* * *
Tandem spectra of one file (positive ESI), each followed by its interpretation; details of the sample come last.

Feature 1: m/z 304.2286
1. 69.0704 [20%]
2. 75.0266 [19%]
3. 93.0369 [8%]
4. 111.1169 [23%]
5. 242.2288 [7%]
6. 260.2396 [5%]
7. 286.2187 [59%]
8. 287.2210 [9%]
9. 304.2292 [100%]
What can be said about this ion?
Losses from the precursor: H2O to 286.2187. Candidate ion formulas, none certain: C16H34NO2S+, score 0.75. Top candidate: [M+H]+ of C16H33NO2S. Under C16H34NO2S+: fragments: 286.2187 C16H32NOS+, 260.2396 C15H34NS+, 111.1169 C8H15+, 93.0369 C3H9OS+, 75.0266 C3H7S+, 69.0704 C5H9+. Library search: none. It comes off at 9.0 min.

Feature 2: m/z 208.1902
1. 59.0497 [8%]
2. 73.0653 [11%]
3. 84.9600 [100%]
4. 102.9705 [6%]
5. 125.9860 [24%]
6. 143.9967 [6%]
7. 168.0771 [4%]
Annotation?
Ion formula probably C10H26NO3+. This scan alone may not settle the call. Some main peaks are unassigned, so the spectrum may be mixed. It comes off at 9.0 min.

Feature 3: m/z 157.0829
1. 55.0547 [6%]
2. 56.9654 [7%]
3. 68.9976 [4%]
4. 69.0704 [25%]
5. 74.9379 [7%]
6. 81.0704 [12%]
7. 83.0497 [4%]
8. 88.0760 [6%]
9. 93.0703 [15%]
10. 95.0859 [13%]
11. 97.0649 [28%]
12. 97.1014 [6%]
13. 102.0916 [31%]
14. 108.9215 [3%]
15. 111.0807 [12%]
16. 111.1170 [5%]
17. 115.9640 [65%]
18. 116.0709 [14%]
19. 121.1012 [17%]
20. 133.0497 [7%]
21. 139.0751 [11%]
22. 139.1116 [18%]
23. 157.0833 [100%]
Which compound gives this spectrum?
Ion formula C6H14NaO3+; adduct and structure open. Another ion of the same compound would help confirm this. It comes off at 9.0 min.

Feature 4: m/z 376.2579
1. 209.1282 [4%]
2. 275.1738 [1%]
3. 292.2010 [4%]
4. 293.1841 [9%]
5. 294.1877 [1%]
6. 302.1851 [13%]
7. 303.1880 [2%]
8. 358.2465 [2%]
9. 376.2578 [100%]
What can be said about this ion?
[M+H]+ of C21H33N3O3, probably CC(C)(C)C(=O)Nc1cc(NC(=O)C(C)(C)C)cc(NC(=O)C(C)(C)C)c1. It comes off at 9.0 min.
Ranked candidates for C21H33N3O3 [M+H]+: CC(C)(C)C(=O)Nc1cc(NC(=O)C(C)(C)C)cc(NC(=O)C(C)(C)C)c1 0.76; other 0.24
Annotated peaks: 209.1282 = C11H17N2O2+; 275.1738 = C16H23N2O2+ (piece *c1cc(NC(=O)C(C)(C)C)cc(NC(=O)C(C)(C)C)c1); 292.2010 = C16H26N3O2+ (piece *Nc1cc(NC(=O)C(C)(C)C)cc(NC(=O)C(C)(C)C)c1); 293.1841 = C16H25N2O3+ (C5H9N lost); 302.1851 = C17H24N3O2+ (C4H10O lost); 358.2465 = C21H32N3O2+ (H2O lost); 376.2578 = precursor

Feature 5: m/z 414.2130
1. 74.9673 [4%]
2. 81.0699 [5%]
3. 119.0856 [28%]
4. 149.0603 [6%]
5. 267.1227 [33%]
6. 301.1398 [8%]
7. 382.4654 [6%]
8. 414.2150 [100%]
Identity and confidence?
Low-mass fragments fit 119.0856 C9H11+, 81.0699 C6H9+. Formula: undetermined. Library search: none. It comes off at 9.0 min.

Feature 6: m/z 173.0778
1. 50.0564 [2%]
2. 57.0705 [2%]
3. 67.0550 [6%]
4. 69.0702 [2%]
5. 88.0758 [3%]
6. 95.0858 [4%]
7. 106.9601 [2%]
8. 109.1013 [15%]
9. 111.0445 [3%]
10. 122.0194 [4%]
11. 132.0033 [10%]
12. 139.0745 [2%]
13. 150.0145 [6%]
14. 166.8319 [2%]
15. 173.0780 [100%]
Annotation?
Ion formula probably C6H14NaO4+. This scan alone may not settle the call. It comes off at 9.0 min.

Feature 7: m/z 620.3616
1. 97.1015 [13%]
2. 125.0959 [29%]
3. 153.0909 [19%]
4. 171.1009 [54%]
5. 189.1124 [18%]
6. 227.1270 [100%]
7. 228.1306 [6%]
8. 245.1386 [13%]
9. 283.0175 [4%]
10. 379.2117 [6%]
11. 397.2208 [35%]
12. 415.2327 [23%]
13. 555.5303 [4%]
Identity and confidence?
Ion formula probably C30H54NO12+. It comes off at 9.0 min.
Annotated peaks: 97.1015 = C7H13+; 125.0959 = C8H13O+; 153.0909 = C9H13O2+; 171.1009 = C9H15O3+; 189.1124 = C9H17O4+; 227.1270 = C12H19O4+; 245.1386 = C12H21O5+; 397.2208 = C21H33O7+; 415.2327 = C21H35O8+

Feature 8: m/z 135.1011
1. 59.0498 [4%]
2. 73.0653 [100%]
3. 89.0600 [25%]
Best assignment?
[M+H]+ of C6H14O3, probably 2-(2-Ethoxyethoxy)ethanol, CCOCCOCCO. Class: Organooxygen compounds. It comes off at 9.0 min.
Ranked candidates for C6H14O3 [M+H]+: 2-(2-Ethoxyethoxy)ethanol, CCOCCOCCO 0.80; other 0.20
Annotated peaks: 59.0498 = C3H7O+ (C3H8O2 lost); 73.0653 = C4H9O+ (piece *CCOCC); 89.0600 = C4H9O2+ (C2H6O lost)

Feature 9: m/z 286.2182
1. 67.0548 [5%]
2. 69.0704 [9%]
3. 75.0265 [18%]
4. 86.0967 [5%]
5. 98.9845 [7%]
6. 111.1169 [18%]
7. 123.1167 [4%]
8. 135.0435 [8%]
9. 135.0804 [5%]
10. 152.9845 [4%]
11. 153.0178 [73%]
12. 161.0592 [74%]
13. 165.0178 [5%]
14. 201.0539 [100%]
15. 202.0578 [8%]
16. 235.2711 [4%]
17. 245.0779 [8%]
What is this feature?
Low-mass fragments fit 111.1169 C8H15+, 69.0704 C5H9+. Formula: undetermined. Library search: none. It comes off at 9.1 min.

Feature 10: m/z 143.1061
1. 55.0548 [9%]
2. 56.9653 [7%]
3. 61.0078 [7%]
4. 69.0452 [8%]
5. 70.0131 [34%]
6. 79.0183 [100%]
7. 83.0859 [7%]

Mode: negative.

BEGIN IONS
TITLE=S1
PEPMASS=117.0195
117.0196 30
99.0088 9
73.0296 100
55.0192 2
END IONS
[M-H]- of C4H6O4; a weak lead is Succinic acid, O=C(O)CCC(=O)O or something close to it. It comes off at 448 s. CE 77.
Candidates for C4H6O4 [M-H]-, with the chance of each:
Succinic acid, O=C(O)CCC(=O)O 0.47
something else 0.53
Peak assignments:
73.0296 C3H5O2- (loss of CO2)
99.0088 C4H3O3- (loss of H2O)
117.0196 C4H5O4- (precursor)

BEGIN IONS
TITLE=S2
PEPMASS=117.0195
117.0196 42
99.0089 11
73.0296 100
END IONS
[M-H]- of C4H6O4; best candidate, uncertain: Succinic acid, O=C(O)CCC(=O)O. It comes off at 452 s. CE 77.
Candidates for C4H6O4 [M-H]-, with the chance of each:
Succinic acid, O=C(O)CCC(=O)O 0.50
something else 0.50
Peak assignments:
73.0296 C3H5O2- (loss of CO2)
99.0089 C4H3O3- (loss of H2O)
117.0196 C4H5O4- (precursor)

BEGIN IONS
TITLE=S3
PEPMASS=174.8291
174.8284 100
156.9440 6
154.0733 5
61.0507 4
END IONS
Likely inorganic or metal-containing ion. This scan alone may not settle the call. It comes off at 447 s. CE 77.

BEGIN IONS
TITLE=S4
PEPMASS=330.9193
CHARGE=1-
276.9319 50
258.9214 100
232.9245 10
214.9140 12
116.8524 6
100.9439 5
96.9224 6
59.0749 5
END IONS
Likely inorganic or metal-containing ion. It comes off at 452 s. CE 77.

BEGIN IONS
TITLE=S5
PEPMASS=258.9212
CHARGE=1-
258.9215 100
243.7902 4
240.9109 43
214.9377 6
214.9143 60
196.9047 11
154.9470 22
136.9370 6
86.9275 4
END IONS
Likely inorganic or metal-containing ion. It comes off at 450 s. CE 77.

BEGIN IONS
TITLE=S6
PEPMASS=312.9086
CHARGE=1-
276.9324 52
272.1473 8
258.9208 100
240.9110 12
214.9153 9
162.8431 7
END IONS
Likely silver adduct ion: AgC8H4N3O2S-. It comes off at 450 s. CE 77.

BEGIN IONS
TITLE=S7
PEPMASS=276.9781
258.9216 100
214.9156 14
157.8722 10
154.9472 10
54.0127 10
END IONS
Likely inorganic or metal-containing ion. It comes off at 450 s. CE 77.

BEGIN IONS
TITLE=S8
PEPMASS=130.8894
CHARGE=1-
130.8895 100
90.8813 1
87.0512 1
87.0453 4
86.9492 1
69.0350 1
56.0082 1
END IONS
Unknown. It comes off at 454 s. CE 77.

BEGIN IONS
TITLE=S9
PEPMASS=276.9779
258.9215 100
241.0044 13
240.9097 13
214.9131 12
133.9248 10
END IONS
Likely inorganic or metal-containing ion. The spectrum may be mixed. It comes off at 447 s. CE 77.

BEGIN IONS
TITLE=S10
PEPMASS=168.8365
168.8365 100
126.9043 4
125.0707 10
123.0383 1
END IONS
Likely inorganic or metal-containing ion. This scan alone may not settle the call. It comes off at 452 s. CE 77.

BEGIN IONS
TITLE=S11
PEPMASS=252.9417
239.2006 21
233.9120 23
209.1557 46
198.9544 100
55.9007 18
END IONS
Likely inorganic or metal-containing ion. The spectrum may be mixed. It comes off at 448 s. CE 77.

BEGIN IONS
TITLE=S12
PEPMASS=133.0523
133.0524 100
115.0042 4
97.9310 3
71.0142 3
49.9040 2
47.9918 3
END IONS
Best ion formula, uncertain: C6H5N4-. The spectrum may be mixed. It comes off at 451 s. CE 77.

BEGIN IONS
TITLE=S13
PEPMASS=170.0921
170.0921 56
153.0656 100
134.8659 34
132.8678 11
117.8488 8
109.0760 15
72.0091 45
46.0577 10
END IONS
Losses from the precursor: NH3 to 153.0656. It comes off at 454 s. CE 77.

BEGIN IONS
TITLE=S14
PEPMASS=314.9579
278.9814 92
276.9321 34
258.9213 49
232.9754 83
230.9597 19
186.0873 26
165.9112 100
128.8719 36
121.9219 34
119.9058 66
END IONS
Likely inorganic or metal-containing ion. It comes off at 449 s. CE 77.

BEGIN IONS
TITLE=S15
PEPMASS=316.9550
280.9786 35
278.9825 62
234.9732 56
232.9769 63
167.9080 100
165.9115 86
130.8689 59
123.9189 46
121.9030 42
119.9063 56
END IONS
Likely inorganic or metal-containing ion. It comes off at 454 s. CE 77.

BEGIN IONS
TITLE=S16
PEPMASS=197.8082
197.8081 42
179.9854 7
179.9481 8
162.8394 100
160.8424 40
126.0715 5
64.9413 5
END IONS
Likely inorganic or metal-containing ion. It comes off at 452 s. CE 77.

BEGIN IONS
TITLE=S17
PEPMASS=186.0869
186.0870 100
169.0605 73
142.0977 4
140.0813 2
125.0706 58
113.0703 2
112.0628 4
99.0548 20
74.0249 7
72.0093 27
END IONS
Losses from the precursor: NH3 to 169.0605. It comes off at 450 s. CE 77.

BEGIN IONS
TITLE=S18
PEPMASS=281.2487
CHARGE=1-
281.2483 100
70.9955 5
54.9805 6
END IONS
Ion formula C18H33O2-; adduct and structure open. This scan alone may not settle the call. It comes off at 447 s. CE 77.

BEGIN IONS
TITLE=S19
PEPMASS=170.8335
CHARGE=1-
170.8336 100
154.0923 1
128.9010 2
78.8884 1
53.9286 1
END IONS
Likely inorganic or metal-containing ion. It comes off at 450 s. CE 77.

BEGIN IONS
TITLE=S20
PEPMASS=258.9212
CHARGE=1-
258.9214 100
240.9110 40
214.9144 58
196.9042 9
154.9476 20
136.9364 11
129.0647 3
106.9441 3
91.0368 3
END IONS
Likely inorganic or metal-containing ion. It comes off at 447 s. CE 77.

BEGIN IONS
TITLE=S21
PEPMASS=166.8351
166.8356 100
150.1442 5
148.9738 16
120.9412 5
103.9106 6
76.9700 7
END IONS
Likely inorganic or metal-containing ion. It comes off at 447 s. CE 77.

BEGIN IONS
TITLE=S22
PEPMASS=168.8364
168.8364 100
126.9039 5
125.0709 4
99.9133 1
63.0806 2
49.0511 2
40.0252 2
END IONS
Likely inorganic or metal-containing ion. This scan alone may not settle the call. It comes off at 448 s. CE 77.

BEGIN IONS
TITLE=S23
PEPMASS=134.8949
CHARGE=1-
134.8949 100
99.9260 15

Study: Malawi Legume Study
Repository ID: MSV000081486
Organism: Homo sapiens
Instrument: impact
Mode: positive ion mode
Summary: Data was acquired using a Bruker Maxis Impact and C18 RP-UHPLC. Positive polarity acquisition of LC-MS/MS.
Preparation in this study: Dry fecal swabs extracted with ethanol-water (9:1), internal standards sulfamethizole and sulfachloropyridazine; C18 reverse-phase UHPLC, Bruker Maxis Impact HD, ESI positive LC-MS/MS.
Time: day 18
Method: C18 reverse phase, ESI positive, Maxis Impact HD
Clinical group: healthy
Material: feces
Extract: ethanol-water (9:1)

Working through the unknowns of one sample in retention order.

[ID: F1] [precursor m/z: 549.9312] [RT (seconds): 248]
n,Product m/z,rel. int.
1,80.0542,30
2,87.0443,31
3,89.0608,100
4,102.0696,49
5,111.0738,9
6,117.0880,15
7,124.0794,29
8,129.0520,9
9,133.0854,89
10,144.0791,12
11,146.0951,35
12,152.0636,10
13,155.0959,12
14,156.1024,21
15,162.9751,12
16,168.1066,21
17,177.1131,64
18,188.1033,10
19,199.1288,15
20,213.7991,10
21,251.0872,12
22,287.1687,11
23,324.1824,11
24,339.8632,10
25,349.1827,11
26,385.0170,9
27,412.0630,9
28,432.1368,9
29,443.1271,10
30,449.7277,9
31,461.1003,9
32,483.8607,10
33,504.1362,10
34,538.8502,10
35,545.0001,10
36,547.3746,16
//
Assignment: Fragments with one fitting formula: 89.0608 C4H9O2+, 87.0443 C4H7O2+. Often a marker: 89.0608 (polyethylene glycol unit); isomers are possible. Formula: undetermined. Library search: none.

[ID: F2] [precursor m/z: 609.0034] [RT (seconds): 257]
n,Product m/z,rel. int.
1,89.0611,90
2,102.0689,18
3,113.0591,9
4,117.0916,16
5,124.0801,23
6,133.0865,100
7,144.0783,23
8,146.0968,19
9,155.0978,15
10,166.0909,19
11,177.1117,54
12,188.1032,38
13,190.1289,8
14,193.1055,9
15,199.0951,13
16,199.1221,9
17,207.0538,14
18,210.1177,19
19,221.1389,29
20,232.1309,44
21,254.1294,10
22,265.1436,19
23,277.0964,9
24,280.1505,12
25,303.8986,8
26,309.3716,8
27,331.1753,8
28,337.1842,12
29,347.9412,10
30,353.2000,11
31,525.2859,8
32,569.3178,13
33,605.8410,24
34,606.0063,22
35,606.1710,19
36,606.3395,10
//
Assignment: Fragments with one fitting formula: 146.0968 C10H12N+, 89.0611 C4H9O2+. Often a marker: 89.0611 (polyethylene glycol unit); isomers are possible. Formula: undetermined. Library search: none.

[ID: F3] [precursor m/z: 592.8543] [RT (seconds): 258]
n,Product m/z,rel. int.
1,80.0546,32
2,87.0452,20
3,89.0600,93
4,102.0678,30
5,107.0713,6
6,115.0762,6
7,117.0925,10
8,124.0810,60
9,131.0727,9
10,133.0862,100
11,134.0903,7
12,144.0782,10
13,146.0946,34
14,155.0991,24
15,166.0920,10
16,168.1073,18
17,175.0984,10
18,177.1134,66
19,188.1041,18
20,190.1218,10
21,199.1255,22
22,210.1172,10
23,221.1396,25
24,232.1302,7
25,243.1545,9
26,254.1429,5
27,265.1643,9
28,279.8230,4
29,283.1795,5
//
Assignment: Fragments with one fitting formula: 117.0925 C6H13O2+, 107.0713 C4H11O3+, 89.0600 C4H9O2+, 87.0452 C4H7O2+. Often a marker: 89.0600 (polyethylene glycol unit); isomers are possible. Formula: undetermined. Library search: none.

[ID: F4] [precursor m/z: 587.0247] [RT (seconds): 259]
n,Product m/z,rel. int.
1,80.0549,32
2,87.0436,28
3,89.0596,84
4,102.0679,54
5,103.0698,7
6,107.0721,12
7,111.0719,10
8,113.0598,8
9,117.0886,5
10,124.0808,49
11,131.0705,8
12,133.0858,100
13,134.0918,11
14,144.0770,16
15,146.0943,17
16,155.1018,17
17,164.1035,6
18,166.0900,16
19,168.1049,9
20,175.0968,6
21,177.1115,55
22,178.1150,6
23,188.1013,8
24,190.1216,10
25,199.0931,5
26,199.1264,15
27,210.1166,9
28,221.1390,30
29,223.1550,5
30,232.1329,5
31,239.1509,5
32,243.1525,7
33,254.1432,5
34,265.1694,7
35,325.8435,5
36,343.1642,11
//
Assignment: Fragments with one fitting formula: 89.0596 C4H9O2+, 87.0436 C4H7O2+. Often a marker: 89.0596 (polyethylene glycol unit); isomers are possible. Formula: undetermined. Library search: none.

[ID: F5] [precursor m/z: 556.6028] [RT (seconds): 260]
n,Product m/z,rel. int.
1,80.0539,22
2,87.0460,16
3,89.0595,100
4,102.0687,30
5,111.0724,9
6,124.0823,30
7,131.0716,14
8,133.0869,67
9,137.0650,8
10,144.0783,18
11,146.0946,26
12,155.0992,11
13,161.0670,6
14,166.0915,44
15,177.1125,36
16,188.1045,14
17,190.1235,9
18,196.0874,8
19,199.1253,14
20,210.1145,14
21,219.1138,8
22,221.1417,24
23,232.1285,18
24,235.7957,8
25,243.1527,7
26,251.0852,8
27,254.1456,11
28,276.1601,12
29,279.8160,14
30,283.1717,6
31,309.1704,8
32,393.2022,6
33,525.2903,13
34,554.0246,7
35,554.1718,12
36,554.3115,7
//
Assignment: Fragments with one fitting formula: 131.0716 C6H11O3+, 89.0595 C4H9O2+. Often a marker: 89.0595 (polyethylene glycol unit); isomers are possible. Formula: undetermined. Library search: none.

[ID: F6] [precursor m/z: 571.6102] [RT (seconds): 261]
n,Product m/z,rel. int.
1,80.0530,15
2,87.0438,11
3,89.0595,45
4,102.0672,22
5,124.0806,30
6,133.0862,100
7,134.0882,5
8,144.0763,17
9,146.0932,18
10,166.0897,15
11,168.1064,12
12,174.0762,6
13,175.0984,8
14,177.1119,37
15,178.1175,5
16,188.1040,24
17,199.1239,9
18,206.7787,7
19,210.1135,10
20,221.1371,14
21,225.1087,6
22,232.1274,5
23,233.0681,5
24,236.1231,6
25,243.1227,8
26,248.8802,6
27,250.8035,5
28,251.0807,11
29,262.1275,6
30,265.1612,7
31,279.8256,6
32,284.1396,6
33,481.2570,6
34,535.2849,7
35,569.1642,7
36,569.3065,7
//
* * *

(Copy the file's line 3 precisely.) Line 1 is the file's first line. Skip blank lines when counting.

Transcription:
1. 69.0704 [20%]